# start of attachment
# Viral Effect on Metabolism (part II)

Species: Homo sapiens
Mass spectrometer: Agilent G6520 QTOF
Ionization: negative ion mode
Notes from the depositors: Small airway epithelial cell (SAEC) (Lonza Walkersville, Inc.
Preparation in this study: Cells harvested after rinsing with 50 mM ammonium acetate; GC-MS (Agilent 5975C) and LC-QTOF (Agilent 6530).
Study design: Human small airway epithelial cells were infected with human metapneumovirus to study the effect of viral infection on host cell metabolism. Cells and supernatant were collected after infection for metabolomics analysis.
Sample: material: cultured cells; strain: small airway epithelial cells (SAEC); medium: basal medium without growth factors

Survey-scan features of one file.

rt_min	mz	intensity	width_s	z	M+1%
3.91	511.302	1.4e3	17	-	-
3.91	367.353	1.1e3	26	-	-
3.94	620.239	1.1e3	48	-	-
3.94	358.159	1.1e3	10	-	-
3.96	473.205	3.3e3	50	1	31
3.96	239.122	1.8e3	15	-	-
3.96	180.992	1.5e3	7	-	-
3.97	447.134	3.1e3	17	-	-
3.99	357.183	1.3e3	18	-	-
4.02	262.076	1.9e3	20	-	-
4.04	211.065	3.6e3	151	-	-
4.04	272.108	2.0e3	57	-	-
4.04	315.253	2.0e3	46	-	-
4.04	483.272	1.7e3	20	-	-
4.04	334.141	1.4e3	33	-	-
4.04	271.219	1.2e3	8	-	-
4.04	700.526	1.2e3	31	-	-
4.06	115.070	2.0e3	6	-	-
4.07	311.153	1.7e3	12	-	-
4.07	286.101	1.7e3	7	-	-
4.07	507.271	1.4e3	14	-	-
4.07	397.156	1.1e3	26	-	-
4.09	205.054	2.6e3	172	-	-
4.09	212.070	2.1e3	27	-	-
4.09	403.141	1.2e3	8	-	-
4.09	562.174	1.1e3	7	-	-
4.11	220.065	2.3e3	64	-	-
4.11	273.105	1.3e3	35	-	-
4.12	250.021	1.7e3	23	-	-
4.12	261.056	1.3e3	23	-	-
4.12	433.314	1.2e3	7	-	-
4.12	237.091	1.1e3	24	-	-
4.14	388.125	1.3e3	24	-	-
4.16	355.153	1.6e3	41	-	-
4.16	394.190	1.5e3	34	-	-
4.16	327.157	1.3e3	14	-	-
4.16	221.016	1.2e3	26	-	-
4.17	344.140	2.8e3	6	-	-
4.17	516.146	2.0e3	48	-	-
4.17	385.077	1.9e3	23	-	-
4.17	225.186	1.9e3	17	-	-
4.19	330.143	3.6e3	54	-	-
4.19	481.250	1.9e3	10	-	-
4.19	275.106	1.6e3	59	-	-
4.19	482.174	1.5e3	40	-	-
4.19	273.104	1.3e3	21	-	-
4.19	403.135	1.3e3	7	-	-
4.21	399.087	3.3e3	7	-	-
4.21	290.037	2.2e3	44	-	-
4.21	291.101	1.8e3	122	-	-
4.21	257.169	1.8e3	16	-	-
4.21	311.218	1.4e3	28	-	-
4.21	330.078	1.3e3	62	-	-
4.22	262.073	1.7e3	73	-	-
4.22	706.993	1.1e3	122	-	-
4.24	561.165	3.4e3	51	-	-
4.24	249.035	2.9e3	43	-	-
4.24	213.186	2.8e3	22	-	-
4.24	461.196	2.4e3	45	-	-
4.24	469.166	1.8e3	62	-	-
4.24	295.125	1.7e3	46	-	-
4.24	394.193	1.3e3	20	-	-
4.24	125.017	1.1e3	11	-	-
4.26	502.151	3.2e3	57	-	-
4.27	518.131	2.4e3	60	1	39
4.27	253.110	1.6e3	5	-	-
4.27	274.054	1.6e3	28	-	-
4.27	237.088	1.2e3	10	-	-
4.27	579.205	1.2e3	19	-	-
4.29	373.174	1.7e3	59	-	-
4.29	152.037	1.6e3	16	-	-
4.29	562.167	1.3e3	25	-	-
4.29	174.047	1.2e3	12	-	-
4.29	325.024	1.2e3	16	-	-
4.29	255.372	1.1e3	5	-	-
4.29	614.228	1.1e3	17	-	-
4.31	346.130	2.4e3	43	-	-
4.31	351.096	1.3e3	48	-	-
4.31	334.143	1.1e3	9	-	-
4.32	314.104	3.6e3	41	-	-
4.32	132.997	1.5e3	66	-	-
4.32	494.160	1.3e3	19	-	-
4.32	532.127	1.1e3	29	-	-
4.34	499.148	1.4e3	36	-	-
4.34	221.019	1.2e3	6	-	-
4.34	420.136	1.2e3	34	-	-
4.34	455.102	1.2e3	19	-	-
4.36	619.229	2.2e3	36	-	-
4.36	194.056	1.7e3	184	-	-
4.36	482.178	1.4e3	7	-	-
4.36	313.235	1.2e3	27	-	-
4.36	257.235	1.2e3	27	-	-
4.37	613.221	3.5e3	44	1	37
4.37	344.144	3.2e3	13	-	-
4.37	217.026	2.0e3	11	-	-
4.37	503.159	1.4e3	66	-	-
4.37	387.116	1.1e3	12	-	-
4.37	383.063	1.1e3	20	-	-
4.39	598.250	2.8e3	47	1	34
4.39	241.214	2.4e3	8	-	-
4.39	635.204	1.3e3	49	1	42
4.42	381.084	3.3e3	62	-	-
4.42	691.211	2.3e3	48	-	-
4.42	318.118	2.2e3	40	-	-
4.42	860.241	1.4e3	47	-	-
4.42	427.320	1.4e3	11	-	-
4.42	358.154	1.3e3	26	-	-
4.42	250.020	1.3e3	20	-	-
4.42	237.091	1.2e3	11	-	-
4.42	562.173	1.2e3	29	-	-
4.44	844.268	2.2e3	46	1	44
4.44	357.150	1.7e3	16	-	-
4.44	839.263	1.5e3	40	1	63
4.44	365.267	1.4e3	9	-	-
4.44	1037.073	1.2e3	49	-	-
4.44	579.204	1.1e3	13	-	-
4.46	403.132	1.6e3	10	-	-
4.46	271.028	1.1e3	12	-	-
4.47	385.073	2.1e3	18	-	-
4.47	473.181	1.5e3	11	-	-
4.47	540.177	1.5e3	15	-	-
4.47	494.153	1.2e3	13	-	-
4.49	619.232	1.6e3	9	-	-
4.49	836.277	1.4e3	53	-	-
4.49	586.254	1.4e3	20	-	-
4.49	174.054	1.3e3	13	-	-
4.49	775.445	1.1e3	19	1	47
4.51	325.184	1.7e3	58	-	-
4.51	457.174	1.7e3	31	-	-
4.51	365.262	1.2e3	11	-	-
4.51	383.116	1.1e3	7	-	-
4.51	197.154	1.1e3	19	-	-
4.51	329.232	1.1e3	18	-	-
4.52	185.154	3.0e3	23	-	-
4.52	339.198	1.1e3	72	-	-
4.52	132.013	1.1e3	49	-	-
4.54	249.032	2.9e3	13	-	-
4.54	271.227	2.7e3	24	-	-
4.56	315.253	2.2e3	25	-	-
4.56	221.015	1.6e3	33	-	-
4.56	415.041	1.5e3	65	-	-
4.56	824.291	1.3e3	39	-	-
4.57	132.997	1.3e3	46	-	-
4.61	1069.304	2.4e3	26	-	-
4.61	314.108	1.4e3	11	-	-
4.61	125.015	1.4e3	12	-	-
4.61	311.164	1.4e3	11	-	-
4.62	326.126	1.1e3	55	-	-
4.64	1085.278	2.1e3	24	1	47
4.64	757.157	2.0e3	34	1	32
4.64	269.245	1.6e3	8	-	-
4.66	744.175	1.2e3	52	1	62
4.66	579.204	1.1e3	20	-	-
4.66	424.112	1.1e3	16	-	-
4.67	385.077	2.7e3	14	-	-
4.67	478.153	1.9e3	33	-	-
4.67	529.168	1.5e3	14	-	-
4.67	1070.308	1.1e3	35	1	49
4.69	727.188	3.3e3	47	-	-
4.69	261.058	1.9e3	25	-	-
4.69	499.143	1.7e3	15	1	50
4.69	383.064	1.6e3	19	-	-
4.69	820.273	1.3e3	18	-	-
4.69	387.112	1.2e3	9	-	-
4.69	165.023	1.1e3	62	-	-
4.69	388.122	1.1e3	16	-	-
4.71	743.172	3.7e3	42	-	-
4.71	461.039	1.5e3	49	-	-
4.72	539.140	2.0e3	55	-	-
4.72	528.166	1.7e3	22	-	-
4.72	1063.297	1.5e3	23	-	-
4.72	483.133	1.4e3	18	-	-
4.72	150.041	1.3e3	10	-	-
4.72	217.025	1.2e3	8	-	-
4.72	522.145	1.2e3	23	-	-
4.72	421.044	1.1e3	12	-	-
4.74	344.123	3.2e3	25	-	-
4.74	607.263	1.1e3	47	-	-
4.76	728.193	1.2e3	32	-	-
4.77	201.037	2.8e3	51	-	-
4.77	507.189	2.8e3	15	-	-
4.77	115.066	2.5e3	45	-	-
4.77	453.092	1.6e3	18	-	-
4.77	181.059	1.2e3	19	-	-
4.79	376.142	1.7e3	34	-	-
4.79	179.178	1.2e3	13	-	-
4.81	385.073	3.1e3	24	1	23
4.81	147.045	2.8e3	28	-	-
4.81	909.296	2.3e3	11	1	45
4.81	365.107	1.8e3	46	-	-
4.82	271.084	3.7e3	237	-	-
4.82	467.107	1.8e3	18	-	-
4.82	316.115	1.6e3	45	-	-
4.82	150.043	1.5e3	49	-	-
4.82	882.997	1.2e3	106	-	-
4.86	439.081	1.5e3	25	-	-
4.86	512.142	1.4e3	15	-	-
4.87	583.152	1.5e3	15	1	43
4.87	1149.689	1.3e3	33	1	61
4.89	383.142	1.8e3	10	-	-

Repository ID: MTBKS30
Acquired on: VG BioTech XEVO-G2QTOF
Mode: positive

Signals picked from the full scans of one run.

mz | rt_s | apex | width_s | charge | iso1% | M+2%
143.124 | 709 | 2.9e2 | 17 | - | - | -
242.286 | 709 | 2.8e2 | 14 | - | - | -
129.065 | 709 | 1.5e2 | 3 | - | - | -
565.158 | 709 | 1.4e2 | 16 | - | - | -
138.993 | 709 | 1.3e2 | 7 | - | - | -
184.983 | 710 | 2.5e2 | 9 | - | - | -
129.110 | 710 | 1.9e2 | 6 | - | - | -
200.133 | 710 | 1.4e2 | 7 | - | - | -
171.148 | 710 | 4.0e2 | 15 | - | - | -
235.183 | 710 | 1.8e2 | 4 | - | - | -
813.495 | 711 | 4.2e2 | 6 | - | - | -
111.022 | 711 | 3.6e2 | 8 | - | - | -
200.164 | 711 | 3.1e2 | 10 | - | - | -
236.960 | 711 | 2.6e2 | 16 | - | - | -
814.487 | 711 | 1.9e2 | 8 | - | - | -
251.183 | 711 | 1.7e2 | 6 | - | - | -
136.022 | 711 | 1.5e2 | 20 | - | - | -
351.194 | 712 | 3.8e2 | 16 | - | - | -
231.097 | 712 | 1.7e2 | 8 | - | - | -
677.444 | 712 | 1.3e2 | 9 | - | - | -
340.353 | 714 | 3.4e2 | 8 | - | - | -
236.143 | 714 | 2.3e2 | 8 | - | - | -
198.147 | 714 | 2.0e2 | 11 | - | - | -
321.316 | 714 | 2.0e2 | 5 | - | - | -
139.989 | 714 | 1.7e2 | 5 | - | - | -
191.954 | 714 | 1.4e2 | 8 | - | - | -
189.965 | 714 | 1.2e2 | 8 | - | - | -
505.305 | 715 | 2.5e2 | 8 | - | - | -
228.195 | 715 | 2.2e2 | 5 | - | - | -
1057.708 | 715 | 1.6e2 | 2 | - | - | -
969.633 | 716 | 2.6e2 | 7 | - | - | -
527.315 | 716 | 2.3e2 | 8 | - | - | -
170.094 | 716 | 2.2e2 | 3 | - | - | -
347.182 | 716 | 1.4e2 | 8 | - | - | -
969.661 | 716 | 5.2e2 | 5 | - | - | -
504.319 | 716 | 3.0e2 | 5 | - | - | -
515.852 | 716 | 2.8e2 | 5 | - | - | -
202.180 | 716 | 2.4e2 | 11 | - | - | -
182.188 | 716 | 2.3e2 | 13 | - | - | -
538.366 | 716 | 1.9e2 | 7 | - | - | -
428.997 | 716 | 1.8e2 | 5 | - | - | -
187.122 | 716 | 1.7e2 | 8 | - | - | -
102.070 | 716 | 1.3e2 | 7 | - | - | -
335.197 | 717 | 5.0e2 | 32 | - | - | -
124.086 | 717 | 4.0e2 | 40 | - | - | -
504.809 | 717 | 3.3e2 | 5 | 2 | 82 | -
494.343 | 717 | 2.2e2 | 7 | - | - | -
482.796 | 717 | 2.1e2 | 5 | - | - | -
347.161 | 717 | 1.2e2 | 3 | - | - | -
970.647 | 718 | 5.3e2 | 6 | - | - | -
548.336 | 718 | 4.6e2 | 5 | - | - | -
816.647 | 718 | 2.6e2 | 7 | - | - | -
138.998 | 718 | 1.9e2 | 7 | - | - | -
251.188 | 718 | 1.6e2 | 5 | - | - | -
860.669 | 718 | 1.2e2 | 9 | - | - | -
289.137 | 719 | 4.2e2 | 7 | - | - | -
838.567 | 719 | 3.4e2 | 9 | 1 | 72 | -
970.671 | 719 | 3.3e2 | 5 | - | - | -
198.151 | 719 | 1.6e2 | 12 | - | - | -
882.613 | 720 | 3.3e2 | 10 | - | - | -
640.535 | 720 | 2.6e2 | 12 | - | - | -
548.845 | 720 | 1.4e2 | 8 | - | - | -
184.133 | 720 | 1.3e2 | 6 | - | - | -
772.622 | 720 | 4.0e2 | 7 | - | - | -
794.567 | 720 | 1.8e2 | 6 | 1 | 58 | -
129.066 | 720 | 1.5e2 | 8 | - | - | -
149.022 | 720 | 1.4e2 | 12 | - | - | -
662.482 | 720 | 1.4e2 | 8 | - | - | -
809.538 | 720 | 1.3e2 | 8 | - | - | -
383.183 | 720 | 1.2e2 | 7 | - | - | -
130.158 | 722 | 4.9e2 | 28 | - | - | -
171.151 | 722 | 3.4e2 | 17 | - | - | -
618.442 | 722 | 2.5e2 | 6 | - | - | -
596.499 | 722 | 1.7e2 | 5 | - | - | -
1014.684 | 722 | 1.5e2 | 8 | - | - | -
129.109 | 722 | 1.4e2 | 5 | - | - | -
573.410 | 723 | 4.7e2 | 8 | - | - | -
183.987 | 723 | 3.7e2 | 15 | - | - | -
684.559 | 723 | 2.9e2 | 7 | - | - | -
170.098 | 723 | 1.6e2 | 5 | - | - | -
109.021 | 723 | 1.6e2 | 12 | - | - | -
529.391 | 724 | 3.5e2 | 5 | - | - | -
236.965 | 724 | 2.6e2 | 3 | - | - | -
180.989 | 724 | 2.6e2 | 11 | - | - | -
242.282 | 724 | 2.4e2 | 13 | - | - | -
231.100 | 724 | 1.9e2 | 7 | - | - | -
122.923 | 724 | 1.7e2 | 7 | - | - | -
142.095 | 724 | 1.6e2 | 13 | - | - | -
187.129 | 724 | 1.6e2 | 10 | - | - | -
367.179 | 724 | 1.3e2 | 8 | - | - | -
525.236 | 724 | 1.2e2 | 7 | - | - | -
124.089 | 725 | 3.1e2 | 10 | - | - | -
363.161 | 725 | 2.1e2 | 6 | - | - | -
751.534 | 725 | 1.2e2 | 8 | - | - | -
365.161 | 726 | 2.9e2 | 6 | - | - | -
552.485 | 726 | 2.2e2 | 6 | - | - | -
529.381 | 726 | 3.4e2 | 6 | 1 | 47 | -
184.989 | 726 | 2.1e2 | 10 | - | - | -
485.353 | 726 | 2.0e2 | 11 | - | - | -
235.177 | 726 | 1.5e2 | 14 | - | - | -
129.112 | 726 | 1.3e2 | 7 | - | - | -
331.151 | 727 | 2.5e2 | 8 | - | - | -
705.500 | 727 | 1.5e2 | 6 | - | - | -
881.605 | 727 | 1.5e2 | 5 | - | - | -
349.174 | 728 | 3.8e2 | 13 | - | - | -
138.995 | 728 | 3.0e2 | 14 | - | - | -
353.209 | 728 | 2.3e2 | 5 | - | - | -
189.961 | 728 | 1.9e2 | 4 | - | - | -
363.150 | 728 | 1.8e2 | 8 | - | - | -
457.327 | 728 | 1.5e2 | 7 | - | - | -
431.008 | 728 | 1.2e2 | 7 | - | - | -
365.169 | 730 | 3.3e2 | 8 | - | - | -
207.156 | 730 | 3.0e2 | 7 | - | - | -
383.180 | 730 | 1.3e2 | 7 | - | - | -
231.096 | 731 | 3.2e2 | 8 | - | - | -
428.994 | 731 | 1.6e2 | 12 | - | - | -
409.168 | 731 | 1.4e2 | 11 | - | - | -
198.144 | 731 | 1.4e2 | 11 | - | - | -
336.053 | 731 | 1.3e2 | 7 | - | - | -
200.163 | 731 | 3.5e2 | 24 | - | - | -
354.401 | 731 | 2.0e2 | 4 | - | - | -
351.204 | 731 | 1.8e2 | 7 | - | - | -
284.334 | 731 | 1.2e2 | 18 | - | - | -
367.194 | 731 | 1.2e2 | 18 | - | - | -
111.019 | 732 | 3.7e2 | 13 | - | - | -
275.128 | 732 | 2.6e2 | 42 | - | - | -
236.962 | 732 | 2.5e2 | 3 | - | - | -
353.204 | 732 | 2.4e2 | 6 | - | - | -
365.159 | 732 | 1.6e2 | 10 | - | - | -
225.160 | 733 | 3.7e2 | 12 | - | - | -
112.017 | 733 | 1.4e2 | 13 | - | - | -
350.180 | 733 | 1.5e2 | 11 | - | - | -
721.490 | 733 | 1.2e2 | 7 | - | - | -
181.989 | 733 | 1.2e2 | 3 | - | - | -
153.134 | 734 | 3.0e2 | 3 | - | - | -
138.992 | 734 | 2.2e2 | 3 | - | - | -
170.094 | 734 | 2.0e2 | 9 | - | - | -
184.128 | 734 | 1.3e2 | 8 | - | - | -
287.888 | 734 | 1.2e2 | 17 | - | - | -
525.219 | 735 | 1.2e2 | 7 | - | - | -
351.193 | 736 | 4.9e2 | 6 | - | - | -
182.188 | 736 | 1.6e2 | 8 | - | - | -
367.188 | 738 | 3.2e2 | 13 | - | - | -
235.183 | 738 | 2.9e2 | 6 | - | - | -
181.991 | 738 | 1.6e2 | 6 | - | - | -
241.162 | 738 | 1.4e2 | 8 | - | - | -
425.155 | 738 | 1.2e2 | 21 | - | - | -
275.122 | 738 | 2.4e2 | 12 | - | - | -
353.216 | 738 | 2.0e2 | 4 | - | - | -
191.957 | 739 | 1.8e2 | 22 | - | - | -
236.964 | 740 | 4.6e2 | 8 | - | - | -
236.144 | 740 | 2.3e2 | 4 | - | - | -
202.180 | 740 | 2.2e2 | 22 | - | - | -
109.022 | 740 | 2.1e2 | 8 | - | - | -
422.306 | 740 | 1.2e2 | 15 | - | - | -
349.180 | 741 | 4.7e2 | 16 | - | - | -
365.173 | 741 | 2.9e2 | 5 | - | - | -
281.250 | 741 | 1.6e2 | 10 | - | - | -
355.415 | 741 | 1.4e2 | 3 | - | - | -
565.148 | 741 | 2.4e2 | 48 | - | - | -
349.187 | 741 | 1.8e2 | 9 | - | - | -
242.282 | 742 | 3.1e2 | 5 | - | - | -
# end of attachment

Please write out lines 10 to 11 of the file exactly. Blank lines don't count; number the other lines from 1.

rt_min	mz	intensity	width_s	z	M+1%
3.91	511.302	1.4e3	17	-	-